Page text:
Day 4: The drive to Luxor!

The drive to Luxor was slower than expected, though it did include some amazing history. Our driver from the trip to Abu Simbel had agreed to drive us to Luxor while stopping at most of the historic sites in Aswan on the way. He had also promised to include a meal in my fixed price. Little did I know that he would want to include dinner in an all-day trip and expect that we hold on to the hunger all day – more on that later.

We checked out of the hotel after breakfast. The driver was on time (7 am) and we soon headed to the Philae temple in Aswan, about 30 minutes of drive and then a 5-minute boat ride away. Just like Abu Simbel, this temple also was reconstructed on higher ground after it was submerged in the reservoir of the high dam. The drive was eventless and our driver dropped us outside the temple and told me how to negotiate for the boat. It mostly worked and a boat driver who spoke no English dropped us at the island after a short ride in a motor-powered row boat. The temple complex is stunning, one of the best I would see on the trip. The oldest of the temples was devoted to Godess Isis and it was known by that name until a different ISIS happened. There are many other structures on the island that were built in the years after the initial temple was built in 350 BC. All of these structures were relocated to the island they are currently on.

We stopped then at the Unfnished Obelix – a pure tourist trap and totally skippable. You hike up a granite mountain to find a large piece of granite cut in the shape of an Obelix and then with a crack up the middle. No decorations or sculpturing. The only positive was an excellent bookshop we found at the exit. We skipped the high dam as it wasn’t historic.

The next real stop was the Kom Ombo temple and the mummified crocodile museum. Kom Ombo is a mixed word meaning the “Hill of Gold”. Kom is a hill in Arabic while Ombo is gold in Heiriogyphics. The temple itself is devoted to Sobek, the Nile crocodile God, and Horus, the Falcon God. It is a unique double temple from the times of King Ptolemy V. He is depicted next to kings going noble deeds and crushing their enemies in depictions across the walls of whatever remains of the temple. This is one of the temples that would have been massive, but not as much remains. There is a very interesting museum right at the exit of the temple with many real mummified crocodiles and some information about their relevance to the Egyptian history. While it is a relatively new temple (200-300 BC), it has felt the wrath of time and a large part of it is broken. We spent an hour here followed by a snack in their coffee shop – only packaged junk food and freshely brewed coffee/ tea.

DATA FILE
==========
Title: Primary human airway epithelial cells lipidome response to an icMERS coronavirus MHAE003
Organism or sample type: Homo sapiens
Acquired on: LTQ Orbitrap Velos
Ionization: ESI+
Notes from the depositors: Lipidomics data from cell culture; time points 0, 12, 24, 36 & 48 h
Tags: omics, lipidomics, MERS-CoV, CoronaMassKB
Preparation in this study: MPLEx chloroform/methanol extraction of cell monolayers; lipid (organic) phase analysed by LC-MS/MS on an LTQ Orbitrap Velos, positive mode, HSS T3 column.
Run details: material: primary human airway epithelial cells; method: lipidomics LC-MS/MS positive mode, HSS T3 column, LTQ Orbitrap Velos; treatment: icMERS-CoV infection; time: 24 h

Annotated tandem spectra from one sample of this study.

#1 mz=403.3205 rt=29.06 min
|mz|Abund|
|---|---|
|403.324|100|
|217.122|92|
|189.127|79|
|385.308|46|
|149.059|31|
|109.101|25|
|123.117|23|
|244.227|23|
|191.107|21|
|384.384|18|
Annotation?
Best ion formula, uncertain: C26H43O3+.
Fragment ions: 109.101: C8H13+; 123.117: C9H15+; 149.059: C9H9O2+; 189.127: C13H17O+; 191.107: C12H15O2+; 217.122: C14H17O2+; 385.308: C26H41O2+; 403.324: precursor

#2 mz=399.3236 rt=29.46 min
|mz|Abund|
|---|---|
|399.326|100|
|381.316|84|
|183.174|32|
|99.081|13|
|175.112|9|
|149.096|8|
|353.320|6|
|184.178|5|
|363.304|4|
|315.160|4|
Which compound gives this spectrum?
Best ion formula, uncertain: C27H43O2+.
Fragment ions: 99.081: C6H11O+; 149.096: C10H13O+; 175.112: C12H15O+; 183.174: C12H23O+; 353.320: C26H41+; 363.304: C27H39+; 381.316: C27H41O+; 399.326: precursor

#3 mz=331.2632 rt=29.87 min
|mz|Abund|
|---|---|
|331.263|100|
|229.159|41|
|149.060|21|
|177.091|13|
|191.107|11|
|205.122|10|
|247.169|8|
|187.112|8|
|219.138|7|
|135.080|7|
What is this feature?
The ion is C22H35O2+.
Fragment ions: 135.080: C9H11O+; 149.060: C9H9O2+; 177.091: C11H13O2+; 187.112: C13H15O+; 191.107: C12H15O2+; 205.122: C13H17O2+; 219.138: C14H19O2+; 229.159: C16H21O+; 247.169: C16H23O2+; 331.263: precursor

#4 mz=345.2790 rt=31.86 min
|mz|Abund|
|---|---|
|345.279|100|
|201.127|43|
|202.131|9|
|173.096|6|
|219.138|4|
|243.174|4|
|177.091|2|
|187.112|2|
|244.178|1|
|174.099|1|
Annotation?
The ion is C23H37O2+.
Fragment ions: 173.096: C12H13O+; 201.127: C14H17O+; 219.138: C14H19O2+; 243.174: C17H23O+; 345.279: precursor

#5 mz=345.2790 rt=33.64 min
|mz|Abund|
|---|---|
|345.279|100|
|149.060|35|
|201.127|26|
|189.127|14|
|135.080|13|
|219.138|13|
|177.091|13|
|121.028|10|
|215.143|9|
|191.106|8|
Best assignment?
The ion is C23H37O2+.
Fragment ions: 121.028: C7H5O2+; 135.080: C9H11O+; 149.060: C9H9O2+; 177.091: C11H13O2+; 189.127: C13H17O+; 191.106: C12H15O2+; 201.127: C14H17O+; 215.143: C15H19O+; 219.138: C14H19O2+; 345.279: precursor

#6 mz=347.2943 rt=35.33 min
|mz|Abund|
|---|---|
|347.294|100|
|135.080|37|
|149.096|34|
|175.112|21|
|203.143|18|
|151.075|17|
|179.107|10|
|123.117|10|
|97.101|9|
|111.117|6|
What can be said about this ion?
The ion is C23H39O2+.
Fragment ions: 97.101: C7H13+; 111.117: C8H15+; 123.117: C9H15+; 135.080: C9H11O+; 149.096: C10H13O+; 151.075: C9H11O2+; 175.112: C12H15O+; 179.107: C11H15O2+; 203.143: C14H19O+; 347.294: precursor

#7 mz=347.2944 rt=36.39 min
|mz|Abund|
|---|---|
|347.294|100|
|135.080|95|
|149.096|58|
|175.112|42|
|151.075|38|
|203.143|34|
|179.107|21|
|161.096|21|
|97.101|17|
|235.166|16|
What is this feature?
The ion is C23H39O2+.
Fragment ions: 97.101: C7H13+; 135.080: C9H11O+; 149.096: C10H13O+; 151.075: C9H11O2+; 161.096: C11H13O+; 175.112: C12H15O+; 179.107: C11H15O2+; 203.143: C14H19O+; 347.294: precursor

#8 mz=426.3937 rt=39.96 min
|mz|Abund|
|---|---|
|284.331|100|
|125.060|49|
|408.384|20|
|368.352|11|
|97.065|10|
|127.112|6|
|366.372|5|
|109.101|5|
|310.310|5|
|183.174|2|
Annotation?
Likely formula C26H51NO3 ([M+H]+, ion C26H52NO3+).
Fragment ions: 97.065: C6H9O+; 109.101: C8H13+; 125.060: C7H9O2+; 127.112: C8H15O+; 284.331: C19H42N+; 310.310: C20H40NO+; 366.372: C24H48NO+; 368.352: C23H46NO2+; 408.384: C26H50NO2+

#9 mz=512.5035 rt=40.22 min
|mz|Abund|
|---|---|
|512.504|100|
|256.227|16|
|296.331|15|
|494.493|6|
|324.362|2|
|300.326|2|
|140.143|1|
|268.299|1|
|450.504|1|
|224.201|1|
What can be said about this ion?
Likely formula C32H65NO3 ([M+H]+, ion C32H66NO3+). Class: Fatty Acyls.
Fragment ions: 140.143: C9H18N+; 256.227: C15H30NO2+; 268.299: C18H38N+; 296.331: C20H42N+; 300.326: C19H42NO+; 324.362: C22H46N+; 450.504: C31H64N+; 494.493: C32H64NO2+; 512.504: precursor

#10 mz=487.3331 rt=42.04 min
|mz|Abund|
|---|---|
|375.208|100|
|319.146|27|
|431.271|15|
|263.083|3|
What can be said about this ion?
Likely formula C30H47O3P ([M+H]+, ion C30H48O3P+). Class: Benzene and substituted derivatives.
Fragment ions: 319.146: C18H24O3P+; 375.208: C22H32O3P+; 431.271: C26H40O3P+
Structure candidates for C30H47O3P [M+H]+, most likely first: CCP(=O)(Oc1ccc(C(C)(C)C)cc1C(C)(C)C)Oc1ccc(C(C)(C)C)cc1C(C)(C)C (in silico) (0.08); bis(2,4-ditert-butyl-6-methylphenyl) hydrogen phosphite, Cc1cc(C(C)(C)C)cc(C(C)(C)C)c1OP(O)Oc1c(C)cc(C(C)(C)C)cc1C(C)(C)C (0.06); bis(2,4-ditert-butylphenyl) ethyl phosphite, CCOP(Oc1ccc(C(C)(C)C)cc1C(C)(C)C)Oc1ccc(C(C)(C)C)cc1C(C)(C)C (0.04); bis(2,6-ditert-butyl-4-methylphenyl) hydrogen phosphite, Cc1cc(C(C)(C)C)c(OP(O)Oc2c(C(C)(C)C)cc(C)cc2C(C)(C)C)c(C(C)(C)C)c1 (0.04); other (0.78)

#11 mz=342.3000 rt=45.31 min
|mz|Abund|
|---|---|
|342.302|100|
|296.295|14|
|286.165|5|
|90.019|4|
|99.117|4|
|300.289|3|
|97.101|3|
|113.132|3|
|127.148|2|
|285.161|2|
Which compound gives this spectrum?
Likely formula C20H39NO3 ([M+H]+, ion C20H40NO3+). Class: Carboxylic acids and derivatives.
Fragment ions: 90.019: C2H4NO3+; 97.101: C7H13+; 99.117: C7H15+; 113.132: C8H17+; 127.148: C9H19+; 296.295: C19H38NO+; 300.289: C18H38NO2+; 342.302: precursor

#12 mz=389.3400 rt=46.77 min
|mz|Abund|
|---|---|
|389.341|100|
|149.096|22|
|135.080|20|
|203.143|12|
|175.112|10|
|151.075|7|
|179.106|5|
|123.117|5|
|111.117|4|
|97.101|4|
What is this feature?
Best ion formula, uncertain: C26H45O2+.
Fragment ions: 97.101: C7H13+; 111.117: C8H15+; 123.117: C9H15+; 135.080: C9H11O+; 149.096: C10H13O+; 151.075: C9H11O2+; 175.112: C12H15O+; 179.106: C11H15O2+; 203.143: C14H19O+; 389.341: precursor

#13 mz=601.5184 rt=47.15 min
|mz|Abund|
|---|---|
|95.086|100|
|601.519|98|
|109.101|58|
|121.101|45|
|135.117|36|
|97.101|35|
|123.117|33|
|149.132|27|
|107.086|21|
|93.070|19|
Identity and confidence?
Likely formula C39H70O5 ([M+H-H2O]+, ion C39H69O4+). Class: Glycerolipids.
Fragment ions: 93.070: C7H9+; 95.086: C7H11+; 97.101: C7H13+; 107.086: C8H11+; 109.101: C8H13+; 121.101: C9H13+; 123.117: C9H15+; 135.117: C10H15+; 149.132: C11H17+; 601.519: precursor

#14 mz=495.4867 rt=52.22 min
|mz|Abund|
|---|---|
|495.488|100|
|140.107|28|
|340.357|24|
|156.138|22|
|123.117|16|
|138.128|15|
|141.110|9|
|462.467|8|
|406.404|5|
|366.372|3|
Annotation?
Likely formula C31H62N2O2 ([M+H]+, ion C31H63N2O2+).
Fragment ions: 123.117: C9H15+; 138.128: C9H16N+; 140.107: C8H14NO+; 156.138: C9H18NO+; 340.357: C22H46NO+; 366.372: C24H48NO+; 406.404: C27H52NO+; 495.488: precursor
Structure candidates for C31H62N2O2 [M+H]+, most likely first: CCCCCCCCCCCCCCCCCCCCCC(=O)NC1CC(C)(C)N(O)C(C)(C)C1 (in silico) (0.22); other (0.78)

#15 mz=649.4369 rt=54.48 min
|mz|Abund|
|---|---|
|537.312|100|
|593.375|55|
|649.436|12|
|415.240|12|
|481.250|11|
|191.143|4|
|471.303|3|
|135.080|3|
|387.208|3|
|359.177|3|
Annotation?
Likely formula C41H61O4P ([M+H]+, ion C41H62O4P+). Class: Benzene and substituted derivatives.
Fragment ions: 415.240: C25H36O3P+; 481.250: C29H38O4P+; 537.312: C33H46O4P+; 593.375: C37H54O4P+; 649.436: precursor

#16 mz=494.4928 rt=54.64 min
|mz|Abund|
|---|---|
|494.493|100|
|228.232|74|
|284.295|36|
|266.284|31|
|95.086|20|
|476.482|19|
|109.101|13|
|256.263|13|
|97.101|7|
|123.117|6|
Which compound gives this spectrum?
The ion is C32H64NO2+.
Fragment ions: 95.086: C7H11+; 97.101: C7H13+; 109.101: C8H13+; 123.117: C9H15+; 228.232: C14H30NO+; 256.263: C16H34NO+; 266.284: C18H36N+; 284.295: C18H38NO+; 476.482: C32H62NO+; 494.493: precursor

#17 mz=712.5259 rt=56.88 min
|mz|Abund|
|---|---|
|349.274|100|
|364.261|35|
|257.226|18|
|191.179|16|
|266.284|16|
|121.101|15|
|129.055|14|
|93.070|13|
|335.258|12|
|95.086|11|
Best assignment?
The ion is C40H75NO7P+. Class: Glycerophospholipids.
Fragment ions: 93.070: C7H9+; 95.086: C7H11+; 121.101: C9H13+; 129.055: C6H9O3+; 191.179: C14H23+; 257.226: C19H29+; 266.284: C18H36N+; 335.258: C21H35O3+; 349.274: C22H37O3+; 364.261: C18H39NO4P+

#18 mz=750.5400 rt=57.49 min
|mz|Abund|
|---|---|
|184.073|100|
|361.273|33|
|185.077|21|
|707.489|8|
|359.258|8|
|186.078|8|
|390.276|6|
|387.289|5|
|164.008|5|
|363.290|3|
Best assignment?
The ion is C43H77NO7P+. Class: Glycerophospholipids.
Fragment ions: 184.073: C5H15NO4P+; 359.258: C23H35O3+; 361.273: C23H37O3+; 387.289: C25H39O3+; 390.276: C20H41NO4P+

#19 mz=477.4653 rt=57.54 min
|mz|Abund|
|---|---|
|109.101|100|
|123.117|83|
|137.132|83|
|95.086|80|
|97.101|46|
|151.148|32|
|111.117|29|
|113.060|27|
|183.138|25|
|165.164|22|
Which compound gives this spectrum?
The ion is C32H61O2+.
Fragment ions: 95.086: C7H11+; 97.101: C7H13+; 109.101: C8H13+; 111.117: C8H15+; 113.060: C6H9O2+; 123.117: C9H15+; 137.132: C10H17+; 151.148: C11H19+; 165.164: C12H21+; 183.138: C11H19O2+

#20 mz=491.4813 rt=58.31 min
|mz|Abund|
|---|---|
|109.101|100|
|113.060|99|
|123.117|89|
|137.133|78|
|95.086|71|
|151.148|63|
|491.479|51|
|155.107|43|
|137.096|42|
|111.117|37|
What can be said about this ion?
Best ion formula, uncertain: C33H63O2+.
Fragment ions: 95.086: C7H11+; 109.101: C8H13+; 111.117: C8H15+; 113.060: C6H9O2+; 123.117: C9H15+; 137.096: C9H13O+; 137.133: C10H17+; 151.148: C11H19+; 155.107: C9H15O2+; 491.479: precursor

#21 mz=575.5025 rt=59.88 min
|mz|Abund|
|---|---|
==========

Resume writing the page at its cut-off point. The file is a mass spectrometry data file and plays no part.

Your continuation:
The next destination was the Edfu temples. Both Kom Ombo and Edfu are major stops on the famous Nile cruises. Neither seemed worth the time the major cruises spend there. Edfu temples were in a middle of a small but very dense town where all roads seemed dug up. The cruise ship tourists were being ferried across in horse carts to appreciate the culture and maybe the poverty. The temple seemed more commercial at the outset but inside was quite incredible. Compared to some of the other temples, this temple is nearly fully preserved. It was apparently forgotten and buried in the sand for centuries before being found and dug up. This is another temple dedicated to the Falcon God Horus and built in the Ptolemic period.

The temple is a stunning structure with almost no damage and graphic wall art on the sandstone insides. There are depictions of 3000-year-old rituals and stories – an incredible walk down history. In some places, the structure is as high as 20 meters and these were the parts that stuck out of the sand mounds and led to the discovery. This temple still sits in the middle of that dig, just giving it a very natural appearance. I was fascinated by all the art on the tall and majestic pillars, but that art is really tough to click in pictures.

Post Edfu, we drove straight into Luxor. Hunger was at its peak, we had survived on some sugar cane juice, coffee, and packaged junk like cookies. It took a while to find the place that our driver wanted to show us. It was in Oldtown Luxor, a 15-minute ride beyond our hotel. The food was delicious, though still the typical Egyptian fare. We did pass the Luxor temple on the way – true to the word, Luxor is an open-air museum. A very long day did come to an end and everyone was happy (and a little tired) – we with some incredible history and food, and our driver with the money.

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